The Truth, 1984
Cops guilty of accessing Wanganui computer records
By Russell Anderson
Cops can use top security Wanganui Computer to help themselves fight a private prosecution says a top policeman.
In some circumstances says it is alright for cops to pass on conviction lists from the computer to civilians.
Christchurch acting boss Chief Superintendent John Jamieson says it is sometimes “quite proper” for a policeman to pass on computer conviction lists.
And Mr Jamieson says he will not make any inquiries to find out if a policeman facing two private prosecutions did in fact obtain the conviction list of a person called to give evidence against him. Or if the policeman passed on the conviction list to his lawyer.
The policeman could not be contacted for comment. And his lawyer, Mr Nigel Hampton, when asked by The Truth how he knew a witness had certain convictions said: “I’m in no position to answer that question”
Asked if he obtained the conviction information from his police constable client, from another police source or the Wanganui computer, Mr Hampton repeated that he was in no position to answer: “I am not going to comment on this issue at all” Mr Hampton said. And “I don’t see anything wrong with it”, Chief Inspector Jamieson said.
But young Christchurch businessman XXXXXXX XXXXXXX has other ideas. He says it’s totally improper and should not be allowed.
Mr XXXXXXXX – who with his brother XXXXXX runs a company called New Zealand Tenancy Bonds Limited – was a witness in two recent private prosecutions against a Christchurch policeman.
A 33 year old policeman – whose name was suppressed by Judge Fergus Paterson – was charged with assaulting XXXXX XXXXX and with addressing indecent words to Mr XXXXXXXX.
[Laudafinem is not subject to New Zealand jurisdiction or law, we will therefore name Stanley Matthew Willcox as the officer with name suppression, a very bent and violent cop that was ultimately pushed out of the NZ Police force and who by all accounts is now an English teacher at Christs College, Christchurch New Zealand]
Mr XXXXXXXXX and Mr XXXXXXXXXXX gave evidence against the policeman at the hearing of the charges which were initiated by Mr XXXXXXX.
The policeman and his partner Constable McNaughton gave evidence in defence of the allegations. A central issue of the case was the credibility of all four witnesses. The Judge found that the un-named constable did assault Mr XXXXXX by pushing him in the chest, but dismissed the charge. He also dismissed the charge of using indecent words.
During the hearing the witness Mr XXXXXXXX was cross examined at length by the policeman’s lawyer Mr Hampton.
Mr Hampton said to Mr XXXXXXXX “you have convictions haven’t you” “You have convictions for theft, burglary and wilful damage have’t you?” Mr Hampton said.
Mr XXXXXXXXXX confirmed that he had, but said that the matters had occurred several years earlier, when he was still quite young, and that he had not been in trouble since then.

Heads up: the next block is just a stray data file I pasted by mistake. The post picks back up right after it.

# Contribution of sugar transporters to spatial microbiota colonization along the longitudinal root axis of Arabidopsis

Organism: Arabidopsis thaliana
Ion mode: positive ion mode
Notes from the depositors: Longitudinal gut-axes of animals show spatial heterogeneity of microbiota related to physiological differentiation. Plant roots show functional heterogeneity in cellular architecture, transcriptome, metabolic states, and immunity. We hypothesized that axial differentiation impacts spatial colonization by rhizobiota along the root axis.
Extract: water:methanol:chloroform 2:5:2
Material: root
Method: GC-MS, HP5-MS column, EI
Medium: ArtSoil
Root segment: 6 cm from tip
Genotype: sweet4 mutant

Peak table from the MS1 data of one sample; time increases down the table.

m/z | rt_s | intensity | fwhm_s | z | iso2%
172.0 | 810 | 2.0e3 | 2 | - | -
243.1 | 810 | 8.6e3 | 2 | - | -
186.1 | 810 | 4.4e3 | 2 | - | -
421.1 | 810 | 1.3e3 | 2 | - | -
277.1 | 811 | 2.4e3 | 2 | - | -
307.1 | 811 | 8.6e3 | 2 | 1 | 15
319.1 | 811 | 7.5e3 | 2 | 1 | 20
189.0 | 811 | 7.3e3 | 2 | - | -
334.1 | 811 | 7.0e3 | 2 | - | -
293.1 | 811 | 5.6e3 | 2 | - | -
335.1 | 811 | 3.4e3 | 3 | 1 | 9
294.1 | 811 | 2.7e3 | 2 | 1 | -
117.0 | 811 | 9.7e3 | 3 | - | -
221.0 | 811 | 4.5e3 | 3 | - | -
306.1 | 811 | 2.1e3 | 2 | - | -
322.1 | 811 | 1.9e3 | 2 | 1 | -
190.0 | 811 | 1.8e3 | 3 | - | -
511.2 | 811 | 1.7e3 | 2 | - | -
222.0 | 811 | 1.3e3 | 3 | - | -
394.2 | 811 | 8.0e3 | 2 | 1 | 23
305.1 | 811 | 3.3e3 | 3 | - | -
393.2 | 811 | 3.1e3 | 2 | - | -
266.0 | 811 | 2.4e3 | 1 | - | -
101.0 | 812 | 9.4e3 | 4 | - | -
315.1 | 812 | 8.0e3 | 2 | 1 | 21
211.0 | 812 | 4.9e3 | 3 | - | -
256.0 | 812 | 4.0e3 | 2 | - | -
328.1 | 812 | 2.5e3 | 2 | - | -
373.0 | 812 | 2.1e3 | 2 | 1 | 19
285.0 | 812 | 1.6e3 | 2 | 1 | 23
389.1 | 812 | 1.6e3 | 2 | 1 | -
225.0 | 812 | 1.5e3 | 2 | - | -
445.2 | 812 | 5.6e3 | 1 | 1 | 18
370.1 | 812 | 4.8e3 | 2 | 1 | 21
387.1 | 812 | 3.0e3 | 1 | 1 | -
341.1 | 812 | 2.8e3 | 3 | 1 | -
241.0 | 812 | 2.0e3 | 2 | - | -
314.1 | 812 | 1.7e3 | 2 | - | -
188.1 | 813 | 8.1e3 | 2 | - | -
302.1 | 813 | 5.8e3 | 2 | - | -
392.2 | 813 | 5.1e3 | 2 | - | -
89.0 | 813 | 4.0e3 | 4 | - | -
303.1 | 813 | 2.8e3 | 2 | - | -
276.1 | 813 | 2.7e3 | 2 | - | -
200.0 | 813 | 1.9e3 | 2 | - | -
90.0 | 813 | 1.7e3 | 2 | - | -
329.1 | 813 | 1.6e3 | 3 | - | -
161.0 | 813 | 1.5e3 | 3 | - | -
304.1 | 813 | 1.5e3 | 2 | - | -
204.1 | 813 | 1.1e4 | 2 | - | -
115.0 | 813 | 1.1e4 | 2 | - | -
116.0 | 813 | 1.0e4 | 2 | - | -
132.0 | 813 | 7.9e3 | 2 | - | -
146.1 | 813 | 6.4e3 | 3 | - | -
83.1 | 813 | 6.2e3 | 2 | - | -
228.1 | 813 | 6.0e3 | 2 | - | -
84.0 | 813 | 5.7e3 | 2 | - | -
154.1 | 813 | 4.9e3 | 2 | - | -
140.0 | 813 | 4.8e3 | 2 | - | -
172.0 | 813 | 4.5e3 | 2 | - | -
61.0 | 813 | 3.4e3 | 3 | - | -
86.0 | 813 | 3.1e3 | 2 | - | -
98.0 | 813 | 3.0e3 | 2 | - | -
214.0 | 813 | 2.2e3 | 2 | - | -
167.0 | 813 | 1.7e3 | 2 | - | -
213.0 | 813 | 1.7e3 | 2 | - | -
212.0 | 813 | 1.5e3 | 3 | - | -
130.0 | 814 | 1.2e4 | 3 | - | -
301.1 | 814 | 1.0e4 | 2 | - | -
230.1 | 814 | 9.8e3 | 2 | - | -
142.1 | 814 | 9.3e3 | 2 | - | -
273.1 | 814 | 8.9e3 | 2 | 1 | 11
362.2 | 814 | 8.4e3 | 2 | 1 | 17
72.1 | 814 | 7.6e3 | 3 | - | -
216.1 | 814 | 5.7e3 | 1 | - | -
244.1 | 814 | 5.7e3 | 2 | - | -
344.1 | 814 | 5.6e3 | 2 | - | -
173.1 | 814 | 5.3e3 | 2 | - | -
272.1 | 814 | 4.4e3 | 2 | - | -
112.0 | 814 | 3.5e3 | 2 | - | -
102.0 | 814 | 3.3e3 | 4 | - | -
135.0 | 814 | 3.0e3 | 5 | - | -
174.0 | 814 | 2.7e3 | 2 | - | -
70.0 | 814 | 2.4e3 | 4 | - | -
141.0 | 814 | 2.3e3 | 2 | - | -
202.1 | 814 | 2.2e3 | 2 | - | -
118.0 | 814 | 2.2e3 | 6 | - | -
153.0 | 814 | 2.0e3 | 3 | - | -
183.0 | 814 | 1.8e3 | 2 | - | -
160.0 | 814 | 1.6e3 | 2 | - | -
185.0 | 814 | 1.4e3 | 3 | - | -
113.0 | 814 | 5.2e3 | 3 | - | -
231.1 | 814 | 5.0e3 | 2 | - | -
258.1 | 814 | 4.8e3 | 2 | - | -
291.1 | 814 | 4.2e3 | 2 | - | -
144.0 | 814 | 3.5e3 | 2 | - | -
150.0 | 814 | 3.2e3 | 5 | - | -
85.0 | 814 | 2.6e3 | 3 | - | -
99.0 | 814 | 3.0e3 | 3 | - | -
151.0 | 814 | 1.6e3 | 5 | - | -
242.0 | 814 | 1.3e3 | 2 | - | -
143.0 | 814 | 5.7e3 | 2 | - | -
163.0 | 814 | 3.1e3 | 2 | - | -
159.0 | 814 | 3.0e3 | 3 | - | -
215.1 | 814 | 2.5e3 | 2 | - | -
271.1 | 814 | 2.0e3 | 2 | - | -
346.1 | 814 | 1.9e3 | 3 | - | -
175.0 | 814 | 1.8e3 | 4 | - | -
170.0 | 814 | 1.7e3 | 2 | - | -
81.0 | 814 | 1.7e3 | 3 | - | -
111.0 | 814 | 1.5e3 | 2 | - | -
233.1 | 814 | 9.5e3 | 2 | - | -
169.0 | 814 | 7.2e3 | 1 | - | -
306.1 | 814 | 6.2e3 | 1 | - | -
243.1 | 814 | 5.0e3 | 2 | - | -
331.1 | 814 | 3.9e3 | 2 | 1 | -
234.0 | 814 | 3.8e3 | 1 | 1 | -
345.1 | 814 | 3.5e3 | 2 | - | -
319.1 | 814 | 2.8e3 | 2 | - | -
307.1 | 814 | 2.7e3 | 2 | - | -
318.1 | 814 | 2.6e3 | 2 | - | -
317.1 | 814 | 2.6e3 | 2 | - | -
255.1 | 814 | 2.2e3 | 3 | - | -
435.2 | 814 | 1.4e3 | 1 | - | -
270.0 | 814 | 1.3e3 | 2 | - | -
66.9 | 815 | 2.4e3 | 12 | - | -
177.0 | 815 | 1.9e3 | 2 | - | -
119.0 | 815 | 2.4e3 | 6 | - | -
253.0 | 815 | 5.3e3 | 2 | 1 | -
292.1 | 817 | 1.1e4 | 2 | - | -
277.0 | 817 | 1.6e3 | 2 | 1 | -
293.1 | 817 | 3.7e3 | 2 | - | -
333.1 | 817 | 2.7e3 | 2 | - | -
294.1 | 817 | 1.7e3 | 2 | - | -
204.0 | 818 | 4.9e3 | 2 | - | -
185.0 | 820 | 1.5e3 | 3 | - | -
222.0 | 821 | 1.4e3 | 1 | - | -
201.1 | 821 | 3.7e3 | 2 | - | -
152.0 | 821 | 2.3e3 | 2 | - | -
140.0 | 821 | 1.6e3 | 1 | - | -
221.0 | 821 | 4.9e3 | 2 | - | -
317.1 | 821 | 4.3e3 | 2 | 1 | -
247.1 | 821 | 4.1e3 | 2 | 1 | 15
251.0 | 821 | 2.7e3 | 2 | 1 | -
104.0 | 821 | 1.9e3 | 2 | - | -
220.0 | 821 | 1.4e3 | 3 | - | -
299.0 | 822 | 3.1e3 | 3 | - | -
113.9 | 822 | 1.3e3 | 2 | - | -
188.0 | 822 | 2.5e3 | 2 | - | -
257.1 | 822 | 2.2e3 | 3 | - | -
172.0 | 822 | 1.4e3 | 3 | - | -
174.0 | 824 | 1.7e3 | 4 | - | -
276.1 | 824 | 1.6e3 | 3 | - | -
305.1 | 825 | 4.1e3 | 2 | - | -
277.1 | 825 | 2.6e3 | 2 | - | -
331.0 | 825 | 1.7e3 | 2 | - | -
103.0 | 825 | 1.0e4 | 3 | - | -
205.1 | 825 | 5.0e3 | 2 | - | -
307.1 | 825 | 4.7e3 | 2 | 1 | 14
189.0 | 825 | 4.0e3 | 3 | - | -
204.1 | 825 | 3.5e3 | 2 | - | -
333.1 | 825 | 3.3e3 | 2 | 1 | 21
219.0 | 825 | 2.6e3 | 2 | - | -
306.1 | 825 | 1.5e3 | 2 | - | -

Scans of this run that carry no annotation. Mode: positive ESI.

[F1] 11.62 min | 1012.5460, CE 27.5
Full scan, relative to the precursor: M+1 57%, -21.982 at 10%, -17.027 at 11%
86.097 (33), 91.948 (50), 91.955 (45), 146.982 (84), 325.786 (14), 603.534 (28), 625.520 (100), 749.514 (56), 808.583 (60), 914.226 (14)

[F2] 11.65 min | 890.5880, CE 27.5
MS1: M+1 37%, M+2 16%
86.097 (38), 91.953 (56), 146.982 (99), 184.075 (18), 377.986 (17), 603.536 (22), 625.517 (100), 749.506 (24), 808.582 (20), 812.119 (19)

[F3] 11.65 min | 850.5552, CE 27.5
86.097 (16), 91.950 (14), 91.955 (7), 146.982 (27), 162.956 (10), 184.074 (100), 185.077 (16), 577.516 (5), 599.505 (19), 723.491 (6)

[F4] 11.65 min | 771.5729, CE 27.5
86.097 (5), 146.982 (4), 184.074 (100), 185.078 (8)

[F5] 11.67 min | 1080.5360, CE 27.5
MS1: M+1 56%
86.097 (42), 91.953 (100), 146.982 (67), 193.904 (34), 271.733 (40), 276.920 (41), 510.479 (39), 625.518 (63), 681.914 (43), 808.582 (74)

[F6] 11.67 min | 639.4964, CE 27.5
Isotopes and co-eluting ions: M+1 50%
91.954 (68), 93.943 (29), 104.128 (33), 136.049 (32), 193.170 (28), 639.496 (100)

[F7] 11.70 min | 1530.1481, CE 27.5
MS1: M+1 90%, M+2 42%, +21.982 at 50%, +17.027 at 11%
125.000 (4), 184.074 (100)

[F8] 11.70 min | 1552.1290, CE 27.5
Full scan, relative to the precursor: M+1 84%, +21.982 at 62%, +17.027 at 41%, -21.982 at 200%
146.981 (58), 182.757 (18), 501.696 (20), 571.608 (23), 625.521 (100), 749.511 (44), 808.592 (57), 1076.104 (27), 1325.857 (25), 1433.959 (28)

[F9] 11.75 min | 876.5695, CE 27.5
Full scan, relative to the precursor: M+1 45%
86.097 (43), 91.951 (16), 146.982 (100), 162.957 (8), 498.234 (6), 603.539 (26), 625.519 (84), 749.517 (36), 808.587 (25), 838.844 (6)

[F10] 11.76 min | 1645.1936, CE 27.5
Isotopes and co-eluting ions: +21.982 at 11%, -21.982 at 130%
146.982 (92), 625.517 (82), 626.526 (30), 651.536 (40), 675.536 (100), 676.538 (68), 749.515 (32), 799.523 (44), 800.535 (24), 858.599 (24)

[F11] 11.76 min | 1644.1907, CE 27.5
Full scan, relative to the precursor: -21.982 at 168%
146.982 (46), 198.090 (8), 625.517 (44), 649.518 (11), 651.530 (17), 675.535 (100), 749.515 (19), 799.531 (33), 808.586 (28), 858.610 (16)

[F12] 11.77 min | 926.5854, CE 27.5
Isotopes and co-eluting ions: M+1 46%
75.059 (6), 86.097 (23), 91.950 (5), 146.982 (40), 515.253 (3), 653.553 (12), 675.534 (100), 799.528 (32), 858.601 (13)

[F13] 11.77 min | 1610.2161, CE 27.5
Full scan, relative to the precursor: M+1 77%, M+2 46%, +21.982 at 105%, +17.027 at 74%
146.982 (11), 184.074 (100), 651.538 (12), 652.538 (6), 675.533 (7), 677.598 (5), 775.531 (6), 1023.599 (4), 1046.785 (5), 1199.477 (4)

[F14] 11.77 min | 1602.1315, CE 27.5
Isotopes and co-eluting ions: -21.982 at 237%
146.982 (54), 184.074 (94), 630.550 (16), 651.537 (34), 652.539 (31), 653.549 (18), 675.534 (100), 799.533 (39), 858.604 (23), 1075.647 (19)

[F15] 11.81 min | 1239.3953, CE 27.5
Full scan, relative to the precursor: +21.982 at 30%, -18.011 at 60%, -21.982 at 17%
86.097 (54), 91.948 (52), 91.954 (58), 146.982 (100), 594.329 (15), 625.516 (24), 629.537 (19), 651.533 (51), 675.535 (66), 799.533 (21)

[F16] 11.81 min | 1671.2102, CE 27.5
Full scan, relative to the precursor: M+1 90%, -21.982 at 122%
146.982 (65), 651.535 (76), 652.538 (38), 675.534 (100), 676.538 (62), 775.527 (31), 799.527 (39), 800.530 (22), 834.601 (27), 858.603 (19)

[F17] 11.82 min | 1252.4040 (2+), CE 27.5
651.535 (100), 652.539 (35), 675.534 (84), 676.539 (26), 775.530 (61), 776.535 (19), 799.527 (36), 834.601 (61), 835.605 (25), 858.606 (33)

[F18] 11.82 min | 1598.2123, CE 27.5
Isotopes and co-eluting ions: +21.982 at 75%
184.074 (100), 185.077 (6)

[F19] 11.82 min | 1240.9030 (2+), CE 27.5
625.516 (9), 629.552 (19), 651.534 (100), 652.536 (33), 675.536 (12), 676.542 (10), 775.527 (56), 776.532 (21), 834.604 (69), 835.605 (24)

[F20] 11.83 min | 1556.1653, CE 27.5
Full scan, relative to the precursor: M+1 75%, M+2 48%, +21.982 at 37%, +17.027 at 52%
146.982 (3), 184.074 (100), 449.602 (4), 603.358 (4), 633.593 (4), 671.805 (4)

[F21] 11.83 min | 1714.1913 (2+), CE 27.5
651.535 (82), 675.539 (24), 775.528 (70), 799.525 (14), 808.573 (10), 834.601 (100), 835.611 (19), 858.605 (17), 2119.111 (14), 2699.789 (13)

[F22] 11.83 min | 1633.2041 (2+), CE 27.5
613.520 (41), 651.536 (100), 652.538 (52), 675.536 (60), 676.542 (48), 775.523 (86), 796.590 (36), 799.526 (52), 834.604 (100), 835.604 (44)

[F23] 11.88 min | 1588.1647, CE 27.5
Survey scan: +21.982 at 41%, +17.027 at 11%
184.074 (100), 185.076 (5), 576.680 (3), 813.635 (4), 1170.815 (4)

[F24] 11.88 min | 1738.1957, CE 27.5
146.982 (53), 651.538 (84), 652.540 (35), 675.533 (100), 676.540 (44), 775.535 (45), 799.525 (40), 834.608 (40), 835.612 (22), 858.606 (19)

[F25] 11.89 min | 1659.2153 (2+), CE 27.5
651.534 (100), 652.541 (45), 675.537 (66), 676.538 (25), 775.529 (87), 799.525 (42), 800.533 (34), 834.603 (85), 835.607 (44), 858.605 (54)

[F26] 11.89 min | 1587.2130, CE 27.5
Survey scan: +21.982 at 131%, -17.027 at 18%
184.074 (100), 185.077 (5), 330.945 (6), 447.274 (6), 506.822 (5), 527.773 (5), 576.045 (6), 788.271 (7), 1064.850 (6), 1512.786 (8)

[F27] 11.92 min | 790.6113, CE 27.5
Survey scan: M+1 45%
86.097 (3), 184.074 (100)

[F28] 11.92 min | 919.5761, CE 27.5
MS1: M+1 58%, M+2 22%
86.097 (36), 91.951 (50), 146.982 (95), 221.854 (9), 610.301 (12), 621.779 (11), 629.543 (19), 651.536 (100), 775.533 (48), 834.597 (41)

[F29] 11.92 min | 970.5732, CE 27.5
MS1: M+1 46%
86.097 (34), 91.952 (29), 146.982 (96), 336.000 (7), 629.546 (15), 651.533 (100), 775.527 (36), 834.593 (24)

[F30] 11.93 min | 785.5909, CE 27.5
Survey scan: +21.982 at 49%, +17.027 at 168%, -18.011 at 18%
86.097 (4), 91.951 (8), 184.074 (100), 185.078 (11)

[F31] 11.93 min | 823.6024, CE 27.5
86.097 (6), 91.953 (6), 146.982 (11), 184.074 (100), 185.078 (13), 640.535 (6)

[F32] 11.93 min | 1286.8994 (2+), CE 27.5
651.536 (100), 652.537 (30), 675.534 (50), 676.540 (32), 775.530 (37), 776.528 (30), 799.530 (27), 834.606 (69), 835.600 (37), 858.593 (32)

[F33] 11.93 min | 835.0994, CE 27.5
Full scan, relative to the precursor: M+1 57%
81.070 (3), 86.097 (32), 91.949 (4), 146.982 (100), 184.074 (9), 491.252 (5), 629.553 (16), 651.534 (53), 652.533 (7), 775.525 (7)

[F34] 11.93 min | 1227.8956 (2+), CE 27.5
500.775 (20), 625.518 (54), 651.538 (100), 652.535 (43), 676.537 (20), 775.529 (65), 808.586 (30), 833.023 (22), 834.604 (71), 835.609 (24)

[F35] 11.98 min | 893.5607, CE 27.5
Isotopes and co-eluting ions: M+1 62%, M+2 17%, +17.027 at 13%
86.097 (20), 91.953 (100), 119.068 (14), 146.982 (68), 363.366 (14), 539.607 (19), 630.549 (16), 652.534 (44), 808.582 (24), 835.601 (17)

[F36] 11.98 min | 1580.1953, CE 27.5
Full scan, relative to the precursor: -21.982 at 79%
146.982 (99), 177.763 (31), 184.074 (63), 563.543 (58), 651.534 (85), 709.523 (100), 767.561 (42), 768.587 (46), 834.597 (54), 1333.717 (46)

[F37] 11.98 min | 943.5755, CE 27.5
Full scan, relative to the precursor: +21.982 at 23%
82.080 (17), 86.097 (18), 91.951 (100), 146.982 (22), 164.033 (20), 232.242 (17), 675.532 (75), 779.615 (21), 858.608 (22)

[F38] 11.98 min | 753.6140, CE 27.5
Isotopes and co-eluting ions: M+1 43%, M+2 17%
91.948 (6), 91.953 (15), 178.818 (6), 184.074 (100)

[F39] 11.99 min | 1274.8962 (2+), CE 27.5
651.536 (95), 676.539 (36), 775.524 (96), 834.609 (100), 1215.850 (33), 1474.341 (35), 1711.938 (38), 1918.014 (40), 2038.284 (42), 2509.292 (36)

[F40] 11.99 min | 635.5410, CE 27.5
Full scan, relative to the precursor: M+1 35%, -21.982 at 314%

After the case was over Mr XXXXXX told Truth that he was extremely upset that Mr Hampton had raked up his youthful indiscretions: “they happened when I was about 13 or 14 years old and it was a Childrens Court matter”, Mr XXXXXXX said.
“I don’t know how Mr Hampton found out about them”. “this slur has affected my business” Mr XXXXXXX said.
Truth asked Chief Inspector Jamieson if Mr Hampton could have obtained, by himself, any information on Mr XXXXXXXX stored in the Wanganui computer. “He could not. It’s like a person wanting to find out if his neighbour has convictions”. You can’t do it” said Mr Jamieson.
Mr Jamieson said there were some circumstances where a policeman who had access to conviction lists from the computer could divulge them to a civilian.
“It must be authorised. If it was strictly in the line of his duty it is posible that he could disclose information” Asked how the lawyer defending the policeman got access to the witness conviction list, Mr Jamieson said: “I wouldn’t know you would have to ask the lawyer”
Mr Jamieson said he did not know of “anything improper” about a lawyer getting a conviction list either from his policeman client; or from some other police source.
“I don’t know of anything improper that has been done in relation to that case” said Mr Jamieson “It’s likely the constable obtained the persons conviction list quite properly at the time this incident began because there was some thought of charging someone long before their was a private prosecution laid against the constable”.
I assume that the constable would have known about the witnesses convictions and he would hardley have dismissed them from his mind when he was charged in court if it was in his interests that the information be made known to the court”.
Lauda Finem will be producing an in depth analysis of this very early newspaper article and the events that followed it. In the meantime, however, take a look at a recently released document detailing a telephone call made by the very bent Stanley Matthew Willcox three years later. While you’re at it why not listen to a taped telephone call that the vilified brother received from Stanley Matthew Willcox almost four years after the prosecution of officer Willcox for assault – remember Willcox had committed the assault but was given a section 42 discharge. Stay tuned!